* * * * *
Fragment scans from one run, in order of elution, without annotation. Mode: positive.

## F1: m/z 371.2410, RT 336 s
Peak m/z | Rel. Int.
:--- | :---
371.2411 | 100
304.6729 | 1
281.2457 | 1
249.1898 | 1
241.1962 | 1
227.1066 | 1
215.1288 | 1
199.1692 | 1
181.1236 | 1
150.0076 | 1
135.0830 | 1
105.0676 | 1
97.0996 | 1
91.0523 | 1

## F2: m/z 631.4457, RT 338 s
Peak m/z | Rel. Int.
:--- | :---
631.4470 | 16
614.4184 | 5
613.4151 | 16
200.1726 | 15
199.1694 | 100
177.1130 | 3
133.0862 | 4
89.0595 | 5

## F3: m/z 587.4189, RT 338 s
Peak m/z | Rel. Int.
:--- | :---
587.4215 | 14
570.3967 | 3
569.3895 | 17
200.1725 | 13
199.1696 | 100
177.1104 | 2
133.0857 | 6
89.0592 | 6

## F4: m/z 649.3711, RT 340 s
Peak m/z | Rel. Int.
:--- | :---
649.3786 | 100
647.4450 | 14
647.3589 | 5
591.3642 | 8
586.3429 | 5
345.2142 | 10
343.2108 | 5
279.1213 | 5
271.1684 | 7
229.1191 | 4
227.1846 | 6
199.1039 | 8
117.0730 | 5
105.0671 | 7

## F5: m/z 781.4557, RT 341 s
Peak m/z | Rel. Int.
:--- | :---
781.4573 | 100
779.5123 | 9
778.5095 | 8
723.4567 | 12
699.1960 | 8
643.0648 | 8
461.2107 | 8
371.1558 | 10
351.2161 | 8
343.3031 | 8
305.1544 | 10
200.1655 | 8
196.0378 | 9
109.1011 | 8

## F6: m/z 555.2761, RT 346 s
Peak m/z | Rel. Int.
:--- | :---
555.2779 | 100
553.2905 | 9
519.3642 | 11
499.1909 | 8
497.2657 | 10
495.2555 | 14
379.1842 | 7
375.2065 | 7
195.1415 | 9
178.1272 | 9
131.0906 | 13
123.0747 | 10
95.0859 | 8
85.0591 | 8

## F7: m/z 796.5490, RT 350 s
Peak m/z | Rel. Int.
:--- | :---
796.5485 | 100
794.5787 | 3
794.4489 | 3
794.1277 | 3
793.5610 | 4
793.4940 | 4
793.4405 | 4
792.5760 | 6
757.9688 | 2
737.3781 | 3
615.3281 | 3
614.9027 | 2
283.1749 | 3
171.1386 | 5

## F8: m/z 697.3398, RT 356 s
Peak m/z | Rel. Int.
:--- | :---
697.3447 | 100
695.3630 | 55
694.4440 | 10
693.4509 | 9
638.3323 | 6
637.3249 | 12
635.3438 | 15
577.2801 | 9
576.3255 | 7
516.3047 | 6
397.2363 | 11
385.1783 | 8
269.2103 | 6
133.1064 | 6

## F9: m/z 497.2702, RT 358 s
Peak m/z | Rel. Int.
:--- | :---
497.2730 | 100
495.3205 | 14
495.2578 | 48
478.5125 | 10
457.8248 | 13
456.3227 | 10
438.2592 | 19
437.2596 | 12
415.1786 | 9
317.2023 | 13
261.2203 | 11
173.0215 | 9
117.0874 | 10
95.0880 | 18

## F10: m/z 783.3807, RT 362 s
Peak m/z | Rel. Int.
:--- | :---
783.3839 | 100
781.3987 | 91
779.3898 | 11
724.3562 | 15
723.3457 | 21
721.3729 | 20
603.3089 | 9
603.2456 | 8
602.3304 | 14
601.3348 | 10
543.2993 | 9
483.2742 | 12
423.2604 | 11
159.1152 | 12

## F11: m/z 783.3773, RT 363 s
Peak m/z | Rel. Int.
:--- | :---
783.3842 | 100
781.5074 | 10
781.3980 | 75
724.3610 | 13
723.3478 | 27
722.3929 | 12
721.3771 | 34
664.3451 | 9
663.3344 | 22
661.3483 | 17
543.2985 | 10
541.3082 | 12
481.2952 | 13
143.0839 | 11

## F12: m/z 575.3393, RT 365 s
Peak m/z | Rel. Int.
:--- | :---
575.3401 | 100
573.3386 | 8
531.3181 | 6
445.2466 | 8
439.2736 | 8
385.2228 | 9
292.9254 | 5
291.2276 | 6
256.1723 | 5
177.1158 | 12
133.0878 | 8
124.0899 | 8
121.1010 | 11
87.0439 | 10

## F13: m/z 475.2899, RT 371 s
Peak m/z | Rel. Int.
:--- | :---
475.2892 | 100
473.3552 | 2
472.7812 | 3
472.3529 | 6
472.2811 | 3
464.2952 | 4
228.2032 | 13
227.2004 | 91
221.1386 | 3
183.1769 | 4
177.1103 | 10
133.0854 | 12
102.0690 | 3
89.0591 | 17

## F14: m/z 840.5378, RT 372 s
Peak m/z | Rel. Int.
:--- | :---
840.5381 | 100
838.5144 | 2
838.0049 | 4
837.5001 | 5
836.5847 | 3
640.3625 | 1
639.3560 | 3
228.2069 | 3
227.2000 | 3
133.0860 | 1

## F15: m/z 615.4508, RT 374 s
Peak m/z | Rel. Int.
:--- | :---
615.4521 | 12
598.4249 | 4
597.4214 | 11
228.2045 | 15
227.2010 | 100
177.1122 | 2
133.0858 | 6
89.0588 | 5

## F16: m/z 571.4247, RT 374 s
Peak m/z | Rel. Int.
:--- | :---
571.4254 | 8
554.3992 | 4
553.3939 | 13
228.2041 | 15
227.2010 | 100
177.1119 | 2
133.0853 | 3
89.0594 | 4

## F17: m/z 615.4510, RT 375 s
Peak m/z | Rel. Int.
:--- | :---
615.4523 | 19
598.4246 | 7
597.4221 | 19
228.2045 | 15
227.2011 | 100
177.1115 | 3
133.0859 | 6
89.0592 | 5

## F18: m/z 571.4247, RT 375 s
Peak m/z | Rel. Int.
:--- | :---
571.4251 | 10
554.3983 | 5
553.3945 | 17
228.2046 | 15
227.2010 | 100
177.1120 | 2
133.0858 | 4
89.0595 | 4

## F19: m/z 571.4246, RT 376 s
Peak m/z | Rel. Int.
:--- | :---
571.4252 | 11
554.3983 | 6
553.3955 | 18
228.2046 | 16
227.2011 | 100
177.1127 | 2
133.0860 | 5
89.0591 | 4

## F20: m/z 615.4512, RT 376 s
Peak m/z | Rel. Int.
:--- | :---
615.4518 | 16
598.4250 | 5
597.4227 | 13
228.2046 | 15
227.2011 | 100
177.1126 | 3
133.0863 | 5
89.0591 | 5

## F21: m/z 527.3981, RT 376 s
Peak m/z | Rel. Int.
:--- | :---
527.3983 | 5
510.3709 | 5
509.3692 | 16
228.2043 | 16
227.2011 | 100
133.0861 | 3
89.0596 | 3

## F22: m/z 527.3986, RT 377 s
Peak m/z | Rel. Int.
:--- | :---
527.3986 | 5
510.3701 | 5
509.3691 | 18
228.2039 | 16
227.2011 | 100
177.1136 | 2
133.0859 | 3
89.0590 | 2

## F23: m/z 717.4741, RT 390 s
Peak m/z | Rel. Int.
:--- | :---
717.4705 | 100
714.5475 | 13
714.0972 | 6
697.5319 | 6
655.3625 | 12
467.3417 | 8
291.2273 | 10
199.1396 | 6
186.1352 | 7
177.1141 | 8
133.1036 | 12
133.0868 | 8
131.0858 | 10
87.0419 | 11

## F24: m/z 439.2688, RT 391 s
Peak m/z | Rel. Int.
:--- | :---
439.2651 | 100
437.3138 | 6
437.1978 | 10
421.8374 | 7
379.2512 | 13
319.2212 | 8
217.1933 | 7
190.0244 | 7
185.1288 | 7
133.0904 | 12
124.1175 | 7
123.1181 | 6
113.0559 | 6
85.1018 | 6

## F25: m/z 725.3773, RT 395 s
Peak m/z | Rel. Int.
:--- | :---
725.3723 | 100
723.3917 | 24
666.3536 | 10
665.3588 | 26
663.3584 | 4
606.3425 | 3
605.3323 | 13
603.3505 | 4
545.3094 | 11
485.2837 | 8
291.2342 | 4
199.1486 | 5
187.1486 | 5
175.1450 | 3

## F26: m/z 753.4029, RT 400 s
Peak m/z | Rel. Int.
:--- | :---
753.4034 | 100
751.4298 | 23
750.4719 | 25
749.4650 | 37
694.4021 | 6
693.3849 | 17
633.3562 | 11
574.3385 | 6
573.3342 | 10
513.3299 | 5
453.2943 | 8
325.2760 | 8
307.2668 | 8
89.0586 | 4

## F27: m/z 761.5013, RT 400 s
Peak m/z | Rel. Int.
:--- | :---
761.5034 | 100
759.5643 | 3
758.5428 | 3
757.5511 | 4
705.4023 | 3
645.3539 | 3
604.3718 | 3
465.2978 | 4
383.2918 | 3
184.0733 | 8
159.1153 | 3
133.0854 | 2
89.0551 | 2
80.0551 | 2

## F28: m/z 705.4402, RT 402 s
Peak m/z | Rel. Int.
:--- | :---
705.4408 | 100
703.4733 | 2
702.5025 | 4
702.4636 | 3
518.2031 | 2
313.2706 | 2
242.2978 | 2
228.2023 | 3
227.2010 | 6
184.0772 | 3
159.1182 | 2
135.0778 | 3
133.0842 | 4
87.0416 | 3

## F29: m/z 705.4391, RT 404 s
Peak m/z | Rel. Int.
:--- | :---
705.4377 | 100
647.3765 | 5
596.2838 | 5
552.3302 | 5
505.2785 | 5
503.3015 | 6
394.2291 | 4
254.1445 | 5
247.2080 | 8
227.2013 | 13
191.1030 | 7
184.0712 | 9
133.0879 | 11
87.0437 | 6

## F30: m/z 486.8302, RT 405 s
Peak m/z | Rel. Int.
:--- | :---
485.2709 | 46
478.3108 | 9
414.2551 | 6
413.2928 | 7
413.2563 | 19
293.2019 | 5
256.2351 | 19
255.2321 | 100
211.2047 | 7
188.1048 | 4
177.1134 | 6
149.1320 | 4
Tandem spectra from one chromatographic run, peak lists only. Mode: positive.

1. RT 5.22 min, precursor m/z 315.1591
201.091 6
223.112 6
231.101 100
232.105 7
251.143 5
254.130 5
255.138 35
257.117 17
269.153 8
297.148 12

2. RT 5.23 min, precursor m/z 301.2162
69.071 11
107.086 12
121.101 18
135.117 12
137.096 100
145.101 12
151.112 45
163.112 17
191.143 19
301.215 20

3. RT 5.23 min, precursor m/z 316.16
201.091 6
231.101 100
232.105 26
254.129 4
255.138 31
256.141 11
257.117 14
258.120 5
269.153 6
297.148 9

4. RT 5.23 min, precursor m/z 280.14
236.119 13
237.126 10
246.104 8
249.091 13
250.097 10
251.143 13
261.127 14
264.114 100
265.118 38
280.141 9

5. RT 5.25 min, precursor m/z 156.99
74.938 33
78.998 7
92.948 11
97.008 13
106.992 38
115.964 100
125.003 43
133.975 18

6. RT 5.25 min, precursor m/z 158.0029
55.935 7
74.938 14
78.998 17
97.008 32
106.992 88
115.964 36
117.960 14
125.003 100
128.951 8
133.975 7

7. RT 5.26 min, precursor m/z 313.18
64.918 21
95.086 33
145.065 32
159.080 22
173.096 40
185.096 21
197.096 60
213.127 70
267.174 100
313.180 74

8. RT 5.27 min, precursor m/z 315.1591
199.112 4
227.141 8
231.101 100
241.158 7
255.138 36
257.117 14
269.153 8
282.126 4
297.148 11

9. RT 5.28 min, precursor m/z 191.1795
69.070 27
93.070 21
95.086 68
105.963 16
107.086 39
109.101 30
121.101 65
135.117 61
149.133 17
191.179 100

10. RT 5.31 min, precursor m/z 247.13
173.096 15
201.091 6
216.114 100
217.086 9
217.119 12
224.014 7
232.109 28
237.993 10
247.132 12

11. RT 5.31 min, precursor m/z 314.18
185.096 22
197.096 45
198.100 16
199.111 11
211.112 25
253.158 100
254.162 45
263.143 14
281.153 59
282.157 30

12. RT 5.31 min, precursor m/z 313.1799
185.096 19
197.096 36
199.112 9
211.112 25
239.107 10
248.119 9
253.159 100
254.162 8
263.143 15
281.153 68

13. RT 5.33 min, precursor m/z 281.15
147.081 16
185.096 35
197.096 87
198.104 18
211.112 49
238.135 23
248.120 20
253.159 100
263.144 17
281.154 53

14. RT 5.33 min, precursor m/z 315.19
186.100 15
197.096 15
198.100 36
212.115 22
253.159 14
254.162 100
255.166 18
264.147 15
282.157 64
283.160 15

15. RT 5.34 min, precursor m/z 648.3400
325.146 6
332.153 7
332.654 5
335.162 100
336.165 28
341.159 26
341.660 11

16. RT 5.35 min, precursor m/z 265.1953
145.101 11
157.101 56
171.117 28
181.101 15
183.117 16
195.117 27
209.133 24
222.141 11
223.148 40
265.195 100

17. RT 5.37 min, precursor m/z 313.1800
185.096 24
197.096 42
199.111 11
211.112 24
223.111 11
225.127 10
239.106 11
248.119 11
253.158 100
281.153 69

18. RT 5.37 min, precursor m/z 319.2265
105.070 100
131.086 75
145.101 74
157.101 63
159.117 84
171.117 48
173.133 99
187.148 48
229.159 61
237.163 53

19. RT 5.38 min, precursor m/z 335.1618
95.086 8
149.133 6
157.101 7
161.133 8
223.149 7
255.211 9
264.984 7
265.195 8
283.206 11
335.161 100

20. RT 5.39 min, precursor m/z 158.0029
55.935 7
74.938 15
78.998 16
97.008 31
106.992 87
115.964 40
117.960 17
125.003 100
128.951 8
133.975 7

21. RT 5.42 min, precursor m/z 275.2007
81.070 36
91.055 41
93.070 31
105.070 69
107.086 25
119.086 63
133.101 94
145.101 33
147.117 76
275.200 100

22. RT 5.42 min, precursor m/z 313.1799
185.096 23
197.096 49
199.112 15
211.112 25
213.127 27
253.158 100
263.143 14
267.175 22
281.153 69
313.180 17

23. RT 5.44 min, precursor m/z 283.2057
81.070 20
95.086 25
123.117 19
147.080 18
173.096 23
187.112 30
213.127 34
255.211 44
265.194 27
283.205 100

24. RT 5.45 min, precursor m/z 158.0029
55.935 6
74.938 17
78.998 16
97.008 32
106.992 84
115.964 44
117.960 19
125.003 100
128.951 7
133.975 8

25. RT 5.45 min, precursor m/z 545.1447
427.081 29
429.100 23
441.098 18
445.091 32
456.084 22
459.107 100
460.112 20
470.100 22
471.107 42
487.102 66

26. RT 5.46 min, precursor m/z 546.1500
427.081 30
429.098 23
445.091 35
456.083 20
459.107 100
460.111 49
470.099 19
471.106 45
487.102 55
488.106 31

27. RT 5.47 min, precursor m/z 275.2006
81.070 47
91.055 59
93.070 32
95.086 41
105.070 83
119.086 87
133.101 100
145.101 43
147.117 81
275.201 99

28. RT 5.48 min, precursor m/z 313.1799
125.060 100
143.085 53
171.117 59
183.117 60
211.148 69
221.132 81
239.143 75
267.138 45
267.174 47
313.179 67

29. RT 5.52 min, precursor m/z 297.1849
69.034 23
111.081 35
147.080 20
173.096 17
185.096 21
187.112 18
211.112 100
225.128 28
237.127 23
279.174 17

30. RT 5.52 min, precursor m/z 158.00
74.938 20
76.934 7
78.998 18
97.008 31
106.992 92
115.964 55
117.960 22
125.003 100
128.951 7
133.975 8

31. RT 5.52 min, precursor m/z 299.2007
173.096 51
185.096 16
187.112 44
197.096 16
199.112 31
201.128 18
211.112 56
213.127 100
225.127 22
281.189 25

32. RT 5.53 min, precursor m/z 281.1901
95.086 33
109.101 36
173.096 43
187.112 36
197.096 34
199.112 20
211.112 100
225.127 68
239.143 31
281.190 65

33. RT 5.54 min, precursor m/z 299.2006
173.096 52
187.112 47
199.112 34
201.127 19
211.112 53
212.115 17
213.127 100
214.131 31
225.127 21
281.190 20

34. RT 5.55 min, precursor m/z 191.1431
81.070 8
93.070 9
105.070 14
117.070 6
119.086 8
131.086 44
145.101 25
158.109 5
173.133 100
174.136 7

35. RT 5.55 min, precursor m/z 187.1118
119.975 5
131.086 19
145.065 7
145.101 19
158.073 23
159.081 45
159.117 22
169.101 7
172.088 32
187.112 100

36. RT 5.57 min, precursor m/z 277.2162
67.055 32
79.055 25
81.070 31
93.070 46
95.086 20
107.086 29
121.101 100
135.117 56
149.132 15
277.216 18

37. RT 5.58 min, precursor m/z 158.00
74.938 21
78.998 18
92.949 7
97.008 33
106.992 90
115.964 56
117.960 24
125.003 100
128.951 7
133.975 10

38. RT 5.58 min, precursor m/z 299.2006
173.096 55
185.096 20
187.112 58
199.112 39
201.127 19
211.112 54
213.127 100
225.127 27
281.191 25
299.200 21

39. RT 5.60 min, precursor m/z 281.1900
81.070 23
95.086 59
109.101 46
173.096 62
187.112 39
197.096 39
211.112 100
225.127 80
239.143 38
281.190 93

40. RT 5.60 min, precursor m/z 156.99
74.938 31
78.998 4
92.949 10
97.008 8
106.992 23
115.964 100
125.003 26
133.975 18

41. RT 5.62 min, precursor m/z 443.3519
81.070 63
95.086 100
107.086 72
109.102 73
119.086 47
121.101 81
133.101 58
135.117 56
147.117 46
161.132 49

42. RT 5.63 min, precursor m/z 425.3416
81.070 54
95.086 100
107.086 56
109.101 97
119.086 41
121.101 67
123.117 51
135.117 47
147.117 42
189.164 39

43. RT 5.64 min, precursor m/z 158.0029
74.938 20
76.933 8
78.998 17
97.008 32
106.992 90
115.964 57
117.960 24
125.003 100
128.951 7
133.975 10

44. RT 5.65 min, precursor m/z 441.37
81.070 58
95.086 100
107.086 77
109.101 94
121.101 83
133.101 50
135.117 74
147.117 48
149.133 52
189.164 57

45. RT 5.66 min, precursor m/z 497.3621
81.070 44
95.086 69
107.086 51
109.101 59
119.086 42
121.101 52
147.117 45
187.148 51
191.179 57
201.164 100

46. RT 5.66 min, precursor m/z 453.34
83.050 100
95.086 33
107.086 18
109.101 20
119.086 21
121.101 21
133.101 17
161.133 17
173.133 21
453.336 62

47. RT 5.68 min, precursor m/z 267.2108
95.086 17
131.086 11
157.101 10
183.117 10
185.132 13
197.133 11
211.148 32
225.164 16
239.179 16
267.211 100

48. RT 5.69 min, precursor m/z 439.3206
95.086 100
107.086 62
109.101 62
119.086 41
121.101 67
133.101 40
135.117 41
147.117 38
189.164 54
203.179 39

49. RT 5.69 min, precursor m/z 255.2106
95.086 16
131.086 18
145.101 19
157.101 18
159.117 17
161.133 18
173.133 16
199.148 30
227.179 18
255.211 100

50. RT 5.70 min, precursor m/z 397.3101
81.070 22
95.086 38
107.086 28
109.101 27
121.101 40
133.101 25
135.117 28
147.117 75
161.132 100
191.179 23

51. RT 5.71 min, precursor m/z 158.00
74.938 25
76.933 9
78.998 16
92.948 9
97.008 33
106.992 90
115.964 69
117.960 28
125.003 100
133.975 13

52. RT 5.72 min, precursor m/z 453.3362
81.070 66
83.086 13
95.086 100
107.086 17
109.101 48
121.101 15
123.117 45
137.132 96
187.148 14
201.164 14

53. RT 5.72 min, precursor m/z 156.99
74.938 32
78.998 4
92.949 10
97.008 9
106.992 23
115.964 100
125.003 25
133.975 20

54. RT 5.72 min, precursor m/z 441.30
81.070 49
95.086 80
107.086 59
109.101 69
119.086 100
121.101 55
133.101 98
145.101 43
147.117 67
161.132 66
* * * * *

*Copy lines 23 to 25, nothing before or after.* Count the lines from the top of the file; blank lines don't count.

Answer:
614.4184 | 5
613.4151 | 16
200.1726 | 15